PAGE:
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Norway minister criticises Germany for single bidding zone


(Montel) Norwegian energy minister Terje Aasland has told German authorities their one bidding zone policy is problematic for the European power market, he told Montel on Thursday.

“I have been very clear [with German officials] that if we are to have a system that works optimally, then the various countries’ facilities must also be optimal. Only one price area in Germany is not optimal,” Aasland told Montel on the sidelines of an industry event in Oslo.

Last week, Sweden’s government rejected plans for a 700 MW power link with Germany because “the German electricity market does not function in a way that provide accurate price signals to market participants”. It added the main reason was Germany’s failure to split into more than one bidding zone.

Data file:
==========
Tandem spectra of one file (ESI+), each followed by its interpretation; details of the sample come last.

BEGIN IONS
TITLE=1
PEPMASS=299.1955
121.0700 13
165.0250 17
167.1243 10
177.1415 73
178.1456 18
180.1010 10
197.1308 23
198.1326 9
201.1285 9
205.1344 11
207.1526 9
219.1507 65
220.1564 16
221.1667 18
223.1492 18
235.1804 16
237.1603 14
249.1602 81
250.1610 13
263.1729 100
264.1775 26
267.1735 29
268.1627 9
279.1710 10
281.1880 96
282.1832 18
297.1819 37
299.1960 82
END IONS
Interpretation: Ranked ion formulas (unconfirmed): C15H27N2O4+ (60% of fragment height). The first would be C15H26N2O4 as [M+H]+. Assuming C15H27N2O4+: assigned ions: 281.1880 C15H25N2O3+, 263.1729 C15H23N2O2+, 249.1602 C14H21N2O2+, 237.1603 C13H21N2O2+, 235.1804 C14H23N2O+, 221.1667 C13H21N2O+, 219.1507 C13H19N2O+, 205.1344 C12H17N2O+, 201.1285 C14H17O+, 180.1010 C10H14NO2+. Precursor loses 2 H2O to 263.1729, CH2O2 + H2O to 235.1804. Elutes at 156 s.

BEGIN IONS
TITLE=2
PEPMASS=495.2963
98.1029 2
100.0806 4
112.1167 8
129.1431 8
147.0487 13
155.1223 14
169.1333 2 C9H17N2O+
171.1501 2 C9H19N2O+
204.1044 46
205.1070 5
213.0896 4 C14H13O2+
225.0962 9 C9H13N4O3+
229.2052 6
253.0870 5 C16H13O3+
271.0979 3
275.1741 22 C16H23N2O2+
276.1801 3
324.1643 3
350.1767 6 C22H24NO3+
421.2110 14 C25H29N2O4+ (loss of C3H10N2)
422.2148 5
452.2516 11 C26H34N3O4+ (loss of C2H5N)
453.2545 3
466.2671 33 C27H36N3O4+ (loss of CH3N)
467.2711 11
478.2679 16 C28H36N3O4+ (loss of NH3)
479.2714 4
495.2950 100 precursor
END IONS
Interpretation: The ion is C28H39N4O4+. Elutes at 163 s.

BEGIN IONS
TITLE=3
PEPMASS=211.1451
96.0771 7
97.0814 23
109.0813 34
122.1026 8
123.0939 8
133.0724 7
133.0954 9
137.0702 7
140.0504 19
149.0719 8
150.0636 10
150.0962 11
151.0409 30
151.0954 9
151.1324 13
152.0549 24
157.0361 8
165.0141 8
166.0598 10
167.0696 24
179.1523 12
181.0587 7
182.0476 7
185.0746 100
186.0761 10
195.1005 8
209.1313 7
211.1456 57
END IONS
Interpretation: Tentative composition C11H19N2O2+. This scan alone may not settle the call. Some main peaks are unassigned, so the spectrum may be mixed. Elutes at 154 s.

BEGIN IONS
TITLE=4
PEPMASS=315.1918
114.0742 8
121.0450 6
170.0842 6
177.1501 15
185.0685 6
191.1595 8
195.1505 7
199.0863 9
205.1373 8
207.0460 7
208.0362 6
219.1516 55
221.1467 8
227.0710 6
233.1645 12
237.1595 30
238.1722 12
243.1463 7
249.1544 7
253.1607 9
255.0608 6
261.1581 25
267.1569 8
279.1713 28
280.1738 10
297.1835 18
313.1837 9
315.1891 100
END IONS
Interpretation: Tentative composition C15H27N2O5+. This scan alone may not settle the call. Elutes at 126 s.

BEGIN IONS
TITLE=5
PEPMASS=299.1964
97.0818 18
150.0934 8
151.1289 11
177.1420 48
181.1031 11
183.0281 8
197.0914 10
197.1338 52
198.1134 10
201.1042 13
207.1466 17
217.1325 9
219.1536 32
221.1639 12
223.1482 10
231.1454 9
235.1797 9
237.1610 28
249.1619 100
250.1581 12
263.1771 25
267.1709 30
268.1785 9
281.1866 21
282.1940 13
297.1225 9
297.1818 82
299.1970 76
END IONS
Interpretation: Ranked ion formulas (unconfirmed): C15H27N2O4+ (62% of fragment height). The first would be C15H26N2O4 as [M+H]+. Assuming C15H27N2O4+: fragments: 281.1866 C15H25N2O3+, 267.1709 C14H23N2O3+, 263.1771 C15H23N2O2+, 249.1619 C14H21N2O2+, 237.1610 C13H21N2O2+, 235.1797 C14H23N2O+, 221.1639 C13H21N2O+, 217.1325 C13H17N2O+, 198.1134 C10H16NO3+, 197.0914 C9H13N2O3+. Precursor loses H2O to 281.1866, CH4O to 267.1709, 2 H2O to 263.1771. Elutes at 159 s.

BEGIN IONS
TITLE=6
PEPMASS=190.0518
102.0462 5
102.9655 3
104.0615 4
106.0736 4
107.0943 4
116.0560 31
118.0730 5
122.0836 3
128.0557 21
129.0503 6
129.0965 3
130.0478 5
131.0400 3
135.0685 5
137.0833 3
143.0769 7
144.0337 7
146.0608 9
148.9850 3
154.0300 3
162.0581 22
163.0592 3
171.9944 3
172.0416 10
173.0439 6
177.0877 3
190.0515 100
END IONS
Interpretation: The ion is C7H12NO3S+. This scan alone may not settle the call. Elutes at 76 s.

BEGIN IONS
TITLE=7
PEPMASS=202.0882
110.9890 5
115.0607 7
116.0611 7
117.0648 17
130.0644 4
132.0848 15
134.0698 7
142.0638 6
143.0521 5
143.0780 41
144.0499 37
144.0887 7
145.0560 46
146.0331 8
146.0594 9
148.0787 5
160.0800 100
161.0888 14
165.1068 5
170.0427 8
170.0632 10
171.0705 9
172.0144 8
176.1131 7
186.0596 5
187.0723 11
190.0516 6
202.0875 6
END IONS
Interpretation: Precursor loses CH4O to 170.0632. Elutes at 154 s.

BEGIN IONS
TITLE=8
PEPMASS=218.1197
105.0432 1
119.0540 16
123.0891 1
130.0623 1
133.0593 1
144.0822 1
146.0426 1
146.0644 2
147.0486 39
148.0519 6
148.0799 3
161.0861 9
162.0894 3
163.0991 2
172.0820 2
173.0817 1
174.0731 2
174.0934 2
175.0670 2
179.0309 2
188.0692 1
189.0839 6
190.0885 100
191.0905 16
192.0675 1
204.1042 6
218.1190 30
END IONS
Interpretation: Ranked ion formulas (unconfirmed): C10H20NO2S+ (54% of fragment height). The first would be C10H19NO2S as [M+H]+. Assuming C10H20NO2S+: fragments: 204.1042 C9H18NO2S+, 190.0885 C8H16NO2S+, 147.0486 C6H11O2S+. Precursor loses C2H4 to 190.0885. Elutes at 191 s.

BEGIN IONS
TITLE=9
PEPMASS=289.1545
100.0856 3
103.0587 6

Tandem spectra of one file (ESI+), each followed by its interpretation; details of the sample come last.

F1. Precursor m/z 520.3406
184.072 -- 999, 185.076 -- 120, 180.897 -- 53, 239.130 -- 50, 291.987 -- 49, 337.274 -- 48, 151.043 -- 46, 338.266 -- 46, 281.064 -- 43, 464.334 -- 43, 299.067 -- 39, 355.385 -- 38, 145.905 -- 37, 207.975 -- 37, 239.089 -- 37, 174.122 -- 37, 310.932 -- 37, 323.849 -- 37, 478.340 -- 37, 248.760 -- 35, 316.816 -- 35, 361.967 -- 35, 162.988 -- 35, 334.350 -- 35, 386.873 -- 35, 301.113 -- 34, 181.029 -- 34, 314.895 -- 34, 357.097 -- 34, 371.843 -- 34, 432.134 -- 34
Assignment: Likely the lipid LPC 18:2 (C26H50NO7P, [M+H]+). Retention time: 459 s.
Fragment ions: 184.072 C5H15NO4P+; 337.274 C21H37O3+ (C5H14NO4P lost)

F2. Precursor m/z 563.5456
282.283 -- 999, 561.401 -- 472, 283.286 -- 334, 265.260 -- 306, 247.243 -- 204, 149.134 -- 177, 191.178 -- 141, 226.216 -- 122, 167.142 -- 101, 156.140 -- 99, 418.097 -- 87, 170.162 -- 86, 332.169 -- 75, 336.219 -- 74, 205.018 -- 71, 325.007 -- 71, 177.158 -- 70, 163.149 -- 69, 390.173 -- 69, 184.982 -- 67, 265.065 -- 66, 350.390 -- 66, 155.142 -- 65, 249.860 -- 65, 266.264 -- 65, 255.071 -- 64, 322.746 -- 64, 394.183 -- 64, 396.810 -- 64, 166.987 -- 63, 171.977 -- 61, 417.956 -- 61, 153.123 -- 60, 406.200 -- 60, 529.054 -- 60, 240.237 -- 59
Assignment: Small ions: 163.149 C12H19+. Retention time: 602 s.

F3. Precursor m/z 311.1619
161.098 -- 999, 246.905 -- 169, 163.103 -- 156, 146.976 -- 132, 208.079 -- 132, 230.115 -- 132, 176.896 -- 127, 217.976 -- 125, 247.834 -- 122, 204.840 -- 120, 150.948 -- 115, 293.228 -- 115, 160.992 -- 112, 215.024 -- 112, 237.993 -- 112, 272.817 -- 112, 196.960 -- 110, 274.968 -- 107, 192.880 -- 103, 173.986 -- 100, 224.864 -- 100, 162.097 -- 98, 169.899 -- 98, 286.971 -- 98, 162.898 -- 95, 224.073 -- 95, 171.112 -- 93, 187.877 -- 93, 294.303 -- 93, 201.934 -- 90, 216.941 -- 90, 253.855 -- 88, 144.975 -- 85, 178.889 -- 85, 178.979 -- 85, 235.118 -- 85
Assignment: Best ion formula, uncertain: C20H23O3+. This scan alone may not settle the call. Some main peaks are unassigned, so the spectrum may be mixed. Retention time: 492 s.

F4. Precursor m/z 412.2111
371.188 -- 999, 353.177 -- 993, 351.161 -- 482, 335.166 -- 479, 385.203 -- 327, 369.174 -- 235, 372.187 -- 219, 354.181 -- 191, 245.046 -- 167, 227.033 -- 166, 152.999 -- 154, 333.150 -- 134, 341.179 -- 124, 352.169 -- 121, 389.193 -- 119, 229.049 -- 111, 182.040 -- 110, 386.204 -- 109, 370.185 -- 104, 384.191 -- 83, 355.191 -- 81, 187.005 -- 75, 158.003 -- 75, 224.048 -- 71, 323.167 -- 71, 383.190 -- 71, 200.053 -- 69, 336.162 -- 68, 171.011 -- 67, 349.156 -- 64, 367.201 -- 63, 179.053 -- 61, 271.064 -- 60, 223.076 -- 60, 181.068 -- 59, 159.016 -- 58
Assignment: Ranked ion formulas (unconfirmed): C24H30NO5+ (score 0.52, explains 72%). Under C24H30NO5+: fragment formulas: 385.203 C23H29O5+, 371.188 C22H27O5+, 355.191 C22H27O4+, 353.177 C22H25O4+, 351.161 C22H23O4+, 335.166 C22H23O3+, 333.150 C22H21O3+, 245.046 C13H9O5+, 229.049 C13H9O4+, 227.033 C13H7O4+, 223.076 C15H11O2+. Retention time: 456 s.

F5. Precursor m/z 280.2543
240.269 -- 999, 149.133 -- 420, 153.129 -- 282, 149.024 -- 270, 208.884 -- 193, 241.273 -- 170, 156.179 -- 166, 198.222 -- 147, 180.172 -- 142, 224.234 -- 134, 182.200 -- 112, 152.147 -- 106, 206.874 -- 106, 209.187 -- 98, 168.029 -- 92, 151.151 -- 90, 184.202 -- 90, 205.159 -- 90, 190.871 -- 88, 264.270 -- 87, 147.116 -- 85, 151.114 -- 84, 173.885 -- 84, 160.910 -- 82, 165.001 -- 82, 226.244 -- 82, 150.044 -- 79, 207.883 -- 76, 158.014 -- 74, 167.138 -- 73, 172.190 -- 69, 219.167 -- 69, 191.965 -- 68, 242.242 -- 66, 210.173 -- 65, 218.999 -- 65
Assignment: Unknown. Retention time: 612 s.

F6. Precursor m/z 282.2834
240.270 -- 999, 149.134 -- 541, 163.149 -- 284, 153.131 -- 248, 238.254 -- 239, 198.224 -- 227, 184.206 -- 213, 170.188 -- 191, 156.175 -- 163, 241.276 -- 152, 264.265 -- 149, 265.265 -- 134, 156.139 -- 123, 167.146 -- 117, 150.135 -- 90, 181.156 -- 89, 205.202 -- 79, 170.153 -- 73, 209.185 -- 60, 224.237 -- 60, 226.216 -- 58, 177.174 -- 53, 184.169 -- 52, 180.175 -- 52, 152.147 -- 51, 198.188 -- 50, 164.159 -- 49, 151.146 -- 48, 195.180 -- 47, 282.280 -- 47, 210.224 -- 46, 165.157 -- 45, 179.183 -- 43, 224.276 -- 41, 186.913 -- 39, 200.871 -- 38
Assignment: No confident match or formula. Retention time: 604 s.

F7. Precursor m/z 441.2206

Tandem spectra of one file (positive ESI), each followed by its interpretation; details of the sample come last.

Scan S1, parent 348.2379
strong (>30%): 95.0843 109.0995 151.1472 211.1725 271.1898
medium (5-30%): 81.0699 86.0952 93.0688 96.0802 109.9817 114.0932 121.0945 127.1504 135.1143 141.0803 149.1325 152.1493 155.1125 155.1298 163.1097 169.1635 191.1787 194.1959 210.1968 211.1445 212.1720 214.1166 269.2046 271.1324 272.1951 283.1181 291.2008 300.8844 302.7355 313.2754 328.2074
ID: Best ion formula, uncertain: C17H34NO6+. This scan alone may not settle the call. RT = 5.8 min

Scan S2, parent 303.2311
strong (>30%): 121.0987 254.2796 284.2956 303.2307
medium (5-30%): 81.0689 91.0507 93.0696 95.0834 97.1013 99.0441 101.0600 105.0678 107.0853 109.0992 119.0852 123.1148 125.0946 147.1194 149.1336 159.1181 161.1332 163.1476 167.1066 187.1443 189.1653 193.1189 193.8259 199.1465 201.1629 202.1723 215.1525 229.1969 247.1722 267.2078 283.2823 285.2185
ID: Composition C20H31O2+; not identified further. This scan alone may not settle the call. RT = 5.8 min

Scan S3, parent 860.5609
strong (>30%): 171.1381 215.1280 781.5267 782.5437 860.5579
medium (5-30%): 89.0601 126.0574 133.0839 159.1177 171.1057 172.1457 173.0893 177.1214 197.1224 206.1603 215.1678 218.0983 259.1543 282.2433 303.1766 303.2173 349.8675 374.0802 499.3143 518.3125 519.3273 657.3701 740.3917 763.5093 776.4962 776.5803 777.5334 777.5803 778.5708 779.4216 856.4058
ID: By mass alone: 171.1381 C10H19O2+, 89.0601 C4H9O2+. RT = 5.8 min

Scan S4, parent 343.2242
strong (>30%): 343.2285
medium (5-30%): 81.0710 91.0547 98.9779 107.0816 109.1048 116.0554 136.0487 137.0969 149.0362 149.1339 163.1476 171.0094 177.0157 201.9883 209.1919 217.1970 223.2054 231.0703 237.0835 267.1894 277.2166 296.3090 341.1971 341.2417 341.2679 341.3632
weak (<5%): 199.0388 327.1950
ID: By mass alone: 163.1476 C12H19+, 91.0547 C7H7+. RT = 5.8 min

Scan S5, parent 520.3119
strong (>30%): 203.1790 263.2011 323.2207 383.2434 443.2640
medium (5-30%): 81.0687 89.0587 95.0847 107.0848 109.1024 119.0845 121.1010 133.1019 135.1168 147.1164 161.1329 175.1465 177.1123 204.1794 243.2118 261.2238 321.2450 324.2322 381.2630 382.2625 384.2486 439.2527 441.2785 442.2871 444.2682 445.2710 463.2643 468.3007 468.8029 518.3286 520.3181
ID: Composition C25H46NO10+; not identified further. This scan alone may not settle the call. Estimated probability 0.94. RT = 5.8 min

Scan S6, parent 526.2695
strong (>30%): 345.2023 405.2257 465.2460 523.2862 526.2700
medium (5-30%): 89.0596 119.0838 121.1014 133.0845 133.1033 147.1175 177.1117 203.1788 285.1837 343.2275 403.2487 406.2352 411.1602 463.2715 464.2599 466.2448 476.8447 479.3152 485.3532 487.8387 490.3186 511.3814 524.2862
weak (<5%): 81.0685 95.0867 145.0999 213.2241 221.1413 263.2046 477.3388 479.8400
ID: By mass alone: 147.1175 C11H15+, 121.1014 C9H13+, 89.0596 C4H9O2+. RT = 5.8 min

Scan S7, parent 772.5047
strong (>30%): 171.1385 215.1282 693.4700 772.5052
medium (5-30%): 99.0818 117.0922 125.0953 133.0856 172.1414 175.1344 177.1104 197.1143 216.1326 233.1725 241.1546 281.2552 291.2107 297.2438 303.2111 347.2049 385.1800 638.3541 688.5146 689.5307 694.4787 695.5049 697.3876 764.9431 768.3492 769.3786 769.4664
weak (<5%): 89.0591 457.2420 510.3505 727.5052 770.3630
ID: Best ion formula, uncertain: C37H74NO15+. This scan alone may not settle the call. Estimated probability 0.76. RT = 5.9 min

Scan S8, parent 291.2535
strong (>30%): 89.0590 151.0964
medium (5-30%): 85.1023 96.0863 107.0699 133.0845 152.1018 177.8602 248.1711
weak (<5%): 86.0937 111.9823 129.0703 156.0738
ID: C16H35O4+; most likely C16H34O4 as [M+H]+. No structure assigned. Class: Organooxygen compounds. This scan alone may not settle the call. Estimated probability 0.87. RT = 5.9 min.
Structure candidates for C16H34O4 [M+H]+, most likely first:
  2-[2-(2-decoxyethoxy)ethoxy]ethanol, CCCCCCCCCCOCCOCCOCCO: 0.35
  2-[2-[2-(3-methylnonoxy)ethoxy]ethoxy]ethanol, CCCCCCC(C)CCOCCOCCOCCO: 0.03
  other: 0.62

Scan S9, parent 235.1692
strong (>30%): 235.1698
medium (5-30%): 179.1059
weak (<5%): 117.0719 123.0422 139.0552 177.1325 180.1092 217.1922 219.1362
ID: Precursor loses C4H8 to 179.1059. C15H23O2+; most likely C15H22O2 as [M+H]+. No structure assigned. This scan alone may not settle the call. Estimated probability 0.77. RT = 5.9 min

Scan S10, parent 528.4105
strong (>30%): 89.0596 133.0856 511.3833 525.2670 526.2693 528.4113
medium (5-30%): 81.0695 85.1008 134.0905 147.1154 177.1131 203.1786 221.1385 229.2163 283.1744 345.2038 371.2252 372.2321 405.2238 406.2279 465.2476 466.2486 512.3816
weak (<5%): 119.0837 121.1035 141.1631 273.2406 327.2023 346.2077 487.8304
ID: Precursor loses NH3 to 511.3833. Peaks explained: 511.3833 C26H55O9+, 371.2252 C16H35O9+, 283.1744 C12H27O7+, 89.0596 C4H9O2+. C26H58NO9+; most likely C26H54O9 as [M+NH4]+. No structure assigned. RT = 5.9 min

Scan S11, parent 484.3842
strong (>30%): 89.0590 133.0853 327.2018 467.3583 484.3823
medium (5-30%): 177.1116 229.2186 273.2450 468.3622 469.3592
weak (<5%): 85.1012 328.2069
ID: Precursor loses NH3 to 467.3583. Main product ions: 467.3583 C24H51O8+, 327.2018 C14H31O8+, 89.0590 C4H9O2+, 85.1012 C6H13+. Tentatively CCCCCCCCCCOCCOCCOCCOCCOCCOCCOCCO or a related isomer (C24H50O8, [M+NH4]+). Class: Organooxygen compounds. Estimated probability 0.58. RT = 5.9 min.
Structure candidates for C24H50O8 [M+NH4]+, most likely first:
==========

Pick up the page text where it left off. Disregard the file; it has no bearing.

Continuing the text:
Aasland shared some of the Swedish concerns, saying it was “unfortunate” that Germany had to order shutdown of power generation in certain situations because of a lack of grid capacity internally.

Capacity restrictions
German TSO Tennet must at times restrict import capacity on the 1.4 GW Nordlink cable with Norway due to internal grid congestions in Germany that prevent a surplus of power in the north of the country to be exported to the large consumption centres further south.

Norway and Sweden are split into five and four bidding zones respectively, to reflect internal grid bottlenecks, though this system has also been criticised by market participants for making it more difficult to hedge long-term market exposure.

European TSOs plan later this year to conclude a bidding zone review that will assess a potential split of bidding zones as one measure that could help remove structural grid congestions in Europe.

EU regulatory agency Acer has previously asked German TSOs to reconsider the current bidding zone set-up in the country but the European Association of Electricity Traders (Efet) and power exchange EEX have strongly supported Germany’s policy of maintaining one bidding zone.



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